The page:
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In 2015, one of Mir’s performance partners from Impromedy, Jeff Quintana, returned to Miami after spending several years performing improv in Chicago and approached Mir about opening a theater in Miami.

The name, Villain Theater, was Quintana’s idea. The improv group he was a member of in Chicago was called “Villain.” The word villain wasn’t always synonymous with criminals and shady characters with bowler hats and handlebar mustaches. The word is derived from the Old French “vilain,” which meant “peasant, farmer or commoner.” It was often a derogatory term used by the elites of the day when referencing members of the lower levels of feudal society.

“Something happened there. When did the villager become the bad guy?” Mir says. “We want to be a theater for the people and by the people. We’re not exactly Shakespearean in our product. And if we’re looked down for it, that’s okay. We don’t mind being the villain. That’s who we are.”

Villain Theater opened in May 2015 with a group of eight students called the “First Villains.” Many of them FIU actors who went through an accelerated version of the theater’s training program to perform in the inaugural show. The program included improv foundations, scene work, sketch writing, weekly performances and how to craft an entire improv show from scratch.

One of those First Villains was Jannelys Santos ’14, who graduated from FIU with a bachelor’s in theatre. Santos has been acting since she was 15, but like most of her fellow members in that initial group she was accustomed to scripted work and had never performed improv before.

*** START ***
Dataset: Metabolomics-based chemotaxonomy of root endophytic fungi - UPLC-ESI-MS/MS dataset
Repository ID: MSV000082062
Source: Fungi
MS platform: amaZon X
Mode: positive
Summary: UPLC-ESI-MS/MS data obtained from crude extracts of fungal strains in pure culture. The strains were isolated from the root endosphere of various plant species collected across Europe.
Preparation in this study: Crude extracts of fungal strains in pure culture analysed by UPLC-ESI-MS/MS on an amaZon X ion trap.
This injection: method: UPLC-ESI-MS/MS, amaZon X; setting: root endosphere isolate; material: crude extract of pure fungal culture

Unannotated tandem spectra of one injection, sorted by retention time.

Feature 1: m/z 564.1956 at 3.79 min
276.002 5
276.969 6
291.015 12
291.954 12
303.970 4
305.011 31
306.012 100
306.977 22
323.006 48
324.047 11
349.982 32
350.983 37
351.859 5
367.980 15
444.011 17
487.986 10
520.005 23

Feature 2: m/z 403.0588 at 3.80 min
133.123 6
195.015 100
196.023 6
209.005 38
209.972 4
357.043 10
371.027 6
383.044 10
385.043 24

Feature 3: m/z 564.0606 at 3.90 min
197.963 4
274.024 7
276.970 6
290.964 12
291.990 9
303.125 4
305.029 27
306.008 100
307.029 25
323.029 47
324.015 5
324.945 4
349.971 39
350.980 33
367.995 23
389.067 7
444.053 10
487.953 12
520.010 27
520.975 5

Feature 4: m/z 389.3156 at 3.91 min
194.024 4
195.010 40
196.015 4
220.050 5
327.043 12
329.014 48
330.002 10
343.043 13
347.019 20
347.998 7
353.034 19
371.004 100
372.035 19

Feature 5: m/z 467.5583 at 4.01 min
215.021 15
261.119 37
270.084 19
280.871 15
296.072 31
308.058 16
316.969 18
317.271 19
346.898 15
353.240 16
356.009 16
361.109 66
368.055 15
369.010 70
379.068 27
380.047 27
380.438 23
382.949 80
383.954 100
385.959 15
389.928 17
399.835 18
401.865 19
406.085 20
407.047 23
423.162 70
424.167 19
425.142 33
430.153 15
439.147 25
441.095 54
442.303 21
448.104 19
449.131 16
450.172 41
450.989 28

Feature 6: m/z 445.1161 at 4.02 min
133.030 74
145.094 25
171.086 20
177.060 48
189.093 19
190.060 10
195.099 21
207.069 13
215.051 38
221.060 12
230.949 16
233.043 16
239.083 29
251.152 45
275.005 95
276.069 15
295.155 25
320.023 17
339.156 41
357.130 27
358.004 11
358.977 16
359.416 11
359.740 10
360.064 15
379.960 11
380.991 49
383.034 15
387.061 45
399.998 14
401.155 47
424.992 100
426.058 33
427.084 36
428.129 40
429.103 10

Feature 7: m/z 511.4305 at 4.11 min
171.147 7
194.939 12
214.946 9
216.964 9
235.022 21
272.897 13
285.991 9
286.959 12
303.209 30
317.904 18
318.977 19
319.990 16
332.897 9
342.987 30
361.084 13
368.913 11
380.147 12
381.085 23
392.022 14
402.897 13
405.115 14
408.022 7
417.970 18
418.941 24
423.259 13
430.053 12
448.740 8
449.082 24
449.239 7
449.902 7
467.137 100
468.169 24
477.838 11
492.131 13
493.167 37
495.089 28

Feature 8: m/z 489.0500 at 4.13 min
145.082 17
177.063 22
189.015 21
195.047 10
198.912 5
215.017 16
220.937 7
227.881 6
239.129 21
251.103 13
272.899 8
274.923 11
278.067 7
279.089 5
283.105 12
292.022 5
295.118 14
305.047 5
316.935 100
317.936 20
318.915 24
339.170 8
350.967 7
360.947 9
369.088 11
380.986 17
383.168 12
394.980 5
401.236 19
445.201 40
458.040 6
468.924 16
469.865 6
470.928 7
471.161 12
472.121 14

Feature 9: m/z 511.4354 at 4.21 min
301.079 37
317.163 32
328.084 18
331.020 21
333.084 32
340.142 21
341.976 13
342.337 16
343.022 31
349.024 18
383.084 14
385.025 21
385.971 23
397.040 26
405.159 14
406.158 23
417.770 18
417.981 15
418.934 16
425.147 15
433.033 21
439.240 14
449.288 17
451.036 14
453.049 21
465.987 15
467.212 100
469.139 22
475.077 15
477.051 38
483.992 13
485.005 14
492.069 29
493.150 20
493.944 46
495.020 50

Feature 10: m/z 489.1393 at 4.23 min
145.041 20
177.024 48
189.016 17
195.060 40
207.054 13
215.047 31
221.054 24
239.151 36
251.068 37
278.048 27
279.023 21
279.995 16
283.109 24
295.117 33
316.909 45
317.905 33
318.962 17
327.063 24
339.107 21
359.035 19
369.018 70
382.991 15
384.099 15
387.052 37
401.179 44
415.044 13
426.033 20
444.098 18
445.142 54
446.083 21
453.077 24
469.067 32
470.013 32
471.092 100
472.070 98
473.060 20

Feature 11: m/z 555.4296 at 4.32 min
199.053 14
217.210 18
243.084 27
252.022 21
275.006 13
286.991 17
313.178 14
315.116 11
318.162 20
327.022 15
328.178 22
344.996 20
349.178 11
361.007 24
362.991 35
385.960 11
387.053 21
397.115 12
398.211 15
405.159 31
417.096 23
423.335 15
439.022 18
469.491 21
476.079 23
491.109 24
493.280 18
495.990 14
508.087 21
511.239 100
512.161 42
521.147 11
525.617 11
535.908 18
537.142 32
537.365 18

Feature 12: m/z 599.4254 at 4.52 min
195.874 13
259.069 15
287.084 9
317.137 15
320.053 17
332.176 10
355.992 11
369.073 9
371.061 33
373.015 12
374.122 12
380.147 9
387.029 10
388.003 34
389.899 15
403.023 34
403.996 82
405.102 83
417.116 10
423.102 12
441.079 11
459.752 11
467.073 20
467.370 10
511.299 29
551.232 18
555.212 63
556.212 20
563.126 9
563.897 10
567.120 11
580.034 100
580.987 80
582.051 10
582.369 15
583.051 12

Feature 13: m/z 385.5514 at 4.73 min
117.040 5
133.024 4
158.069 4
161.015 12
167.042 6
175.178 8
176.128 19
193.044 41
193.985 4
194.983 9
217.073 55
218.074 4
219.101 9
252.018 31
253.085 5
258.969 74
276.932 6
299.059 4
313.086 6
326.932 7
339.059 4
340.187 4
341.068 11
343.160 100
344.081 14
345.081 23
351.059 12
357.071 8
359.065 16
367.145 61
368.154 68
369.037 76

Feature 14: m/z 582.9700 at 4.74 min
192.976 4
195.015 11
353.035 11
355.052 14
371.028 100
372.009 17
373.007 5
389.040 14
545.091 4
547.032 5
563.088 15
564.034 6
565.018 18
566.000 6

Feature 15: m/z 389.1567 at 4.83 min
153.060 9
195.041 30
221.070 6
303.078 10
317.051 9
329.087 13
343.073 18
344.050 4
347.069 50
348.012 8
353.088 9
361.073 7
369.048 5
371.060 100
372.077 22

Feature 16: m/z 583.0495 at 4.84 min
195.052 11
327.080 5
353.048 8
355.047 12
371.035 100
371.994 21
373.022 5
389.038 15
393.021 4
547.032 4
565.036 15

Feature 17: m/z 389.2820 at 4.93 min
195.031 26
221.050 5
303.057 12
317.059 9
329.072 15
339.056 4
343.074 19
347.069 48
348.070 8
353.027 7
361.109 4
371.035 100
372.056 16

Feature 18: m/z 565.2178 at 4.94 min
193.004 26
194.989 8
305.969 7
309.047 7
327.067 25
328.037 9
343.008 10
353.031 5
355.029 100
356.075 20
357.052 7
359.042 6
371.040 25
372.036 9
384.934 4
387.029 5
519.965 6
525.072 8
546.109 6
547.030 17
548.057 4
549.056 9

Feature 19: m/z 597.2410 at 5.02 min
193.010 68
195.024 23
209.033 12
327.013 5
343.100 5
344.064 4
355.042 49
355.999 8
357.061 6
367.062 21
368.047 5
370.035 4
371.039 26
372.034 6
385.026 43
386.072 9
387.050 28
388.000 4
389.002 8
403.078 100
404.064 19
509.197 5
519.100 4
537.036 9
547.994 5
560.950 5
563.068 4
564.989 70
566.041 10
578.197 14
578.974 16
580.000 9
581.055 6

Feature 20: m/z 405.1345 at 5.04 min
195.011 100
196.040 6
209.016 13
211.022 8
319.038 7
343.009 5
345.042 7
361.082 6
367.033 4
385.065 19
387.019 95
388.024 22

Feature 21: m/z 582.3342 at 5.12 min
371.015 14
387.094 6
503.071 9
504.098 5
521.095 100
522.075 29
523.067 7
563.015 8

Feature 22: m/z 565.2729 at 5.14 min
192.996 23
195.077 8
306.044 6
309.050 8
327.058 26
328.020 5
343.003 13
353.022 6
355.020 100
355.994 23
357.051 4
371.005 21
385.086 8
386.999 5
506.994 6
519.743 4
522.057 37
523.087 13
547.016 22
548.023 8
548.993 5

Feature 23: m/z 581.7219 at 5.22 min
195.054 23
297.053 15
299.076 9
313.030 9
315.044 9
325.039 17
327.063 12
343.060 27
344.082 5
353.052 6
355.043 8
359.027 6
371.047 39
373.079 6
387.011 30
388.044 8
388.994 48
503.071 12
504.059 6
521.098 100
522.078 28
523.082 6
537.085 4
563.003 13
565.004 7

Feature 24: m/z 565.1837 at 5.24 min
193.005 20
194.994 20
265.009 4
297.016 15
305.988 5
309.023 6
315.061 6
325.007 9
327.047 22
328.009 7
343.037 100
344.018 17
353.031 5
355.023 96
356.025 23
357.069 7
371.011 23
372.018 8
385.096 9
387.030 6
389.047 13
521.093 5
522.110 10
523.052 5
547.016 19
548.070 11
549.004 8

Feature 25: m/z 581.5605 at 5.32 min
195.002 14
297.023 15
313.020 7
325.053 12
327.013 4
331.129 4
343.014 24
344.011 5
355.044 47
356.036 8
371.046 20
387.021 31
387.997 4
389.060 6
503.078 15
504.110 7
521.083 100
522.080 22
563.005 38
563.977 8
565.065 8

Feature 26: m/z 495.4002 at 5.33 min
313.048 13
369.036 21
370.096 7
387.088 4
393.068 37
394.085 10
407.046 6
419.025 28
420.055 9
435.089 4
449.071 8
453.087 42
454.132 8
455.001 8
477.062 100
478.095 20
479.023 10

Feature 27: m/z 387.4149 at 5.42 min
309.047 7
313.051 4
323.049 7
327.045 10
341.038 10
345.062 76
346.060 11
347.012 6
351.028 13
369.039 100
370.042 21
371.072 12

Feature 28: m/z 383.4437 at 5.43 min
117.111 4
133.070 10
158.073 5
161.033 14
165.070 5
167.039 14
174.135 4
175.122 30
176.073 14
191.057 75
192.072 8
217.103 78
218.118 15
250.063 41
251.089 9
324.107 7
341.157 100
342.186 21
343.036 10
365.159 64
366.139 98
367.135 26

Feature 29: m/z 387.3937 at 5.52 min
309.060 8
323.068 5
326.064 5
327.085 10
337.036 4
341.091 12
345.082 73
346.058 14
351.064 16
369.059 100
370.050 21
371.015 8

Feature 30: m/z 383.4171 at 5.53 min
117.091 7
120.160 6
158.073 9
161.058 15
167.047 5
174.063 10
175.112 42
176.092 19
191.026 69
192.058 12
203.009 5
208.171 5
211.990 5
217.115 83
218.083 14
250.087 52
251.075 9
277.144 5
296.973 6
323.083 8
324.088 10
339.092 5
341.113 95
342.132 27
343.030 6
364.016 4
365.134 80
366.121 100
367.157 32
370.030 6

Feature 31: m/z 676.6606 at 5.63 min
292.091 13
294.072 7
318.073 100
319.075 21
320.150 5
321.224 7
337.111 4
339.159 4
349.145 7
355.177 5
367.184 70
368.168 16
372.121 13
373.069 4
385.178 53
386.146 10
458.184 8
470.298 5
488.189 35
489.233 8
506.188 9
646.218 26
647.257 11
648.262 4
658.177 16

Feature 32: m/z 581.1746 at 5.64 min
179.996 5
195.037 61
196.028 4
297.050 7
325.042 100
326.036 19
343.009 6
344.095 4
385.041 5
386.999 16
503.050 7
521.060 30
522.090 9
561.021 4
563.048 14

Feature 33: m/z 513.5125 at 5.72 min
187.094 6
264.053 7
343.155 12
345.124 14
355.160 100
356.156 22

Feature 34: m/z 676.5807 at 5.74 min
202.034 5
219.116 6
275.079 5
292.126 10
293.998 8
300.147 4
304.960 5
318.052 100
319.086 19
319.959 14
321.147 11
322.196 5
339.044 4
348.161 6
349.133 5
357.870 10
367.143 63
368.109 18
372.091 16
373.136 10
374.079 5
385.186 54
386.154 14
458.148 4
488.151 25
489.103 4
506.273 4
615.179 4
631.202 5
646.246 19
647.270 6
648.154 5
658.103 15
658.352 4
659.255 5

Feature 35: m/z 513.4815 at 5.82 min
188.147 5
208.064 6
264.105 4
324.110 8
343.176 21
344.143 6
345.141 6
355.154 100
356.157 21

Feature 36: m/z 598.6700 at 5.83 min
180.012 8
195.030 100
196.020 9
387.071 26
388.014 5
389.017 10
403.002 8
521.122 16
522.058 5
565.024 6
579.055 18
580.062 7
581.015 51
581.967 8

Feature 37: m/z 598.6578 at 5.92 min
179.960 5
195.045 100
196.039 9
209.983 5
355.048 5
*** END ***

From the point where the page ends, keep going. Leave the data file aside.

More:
29036021443_0090d142fb_k-380x570“With improv, you’re creating your own material and you can be whoever you want to be,” says Santos, who is now the theater’s managing director. “In regular acting, you have your script and you usually only have one role. You speak the words and give them life. But with improv, you have to be the actor, the writer, the director and the choreographer all in one.”

The theater now boasts approximately 30 regular performers, three improv ensemble teams and 160 students and alumni. They’ve gone from shows on one night a week to shows on Thursdays, Fridays and Saturdays.

Miami’s comedy scene has struggled, with only a handful of clubs in the city providing entertainment for comedy fans and opportunities for actors to perform on a consistent basis. Mir and Quintana want to help fill both those gaps.

“We don’t want there to be a talent drain in Miami. We feel it’s an amazing city with incredibly talented people who feel the urge to go to other cities to get opportunities,” Mir says. “We want to provide an opportunity for these Miami voices, and we give our actors a chance to perform every week.”

In the coming months, Villain Theater will move to a new, more visible venue on the corner of Northeast 2ndAvenue and 59th Street in Little Haiti – 30 blocks south of their current location.

With a larger stage, higher visibility and closer proximity to Wynwood, Mir hopes Villain Theater will become even more accessible to more fans.

For more information on Villain Theater and its new venue, go to

via FIU News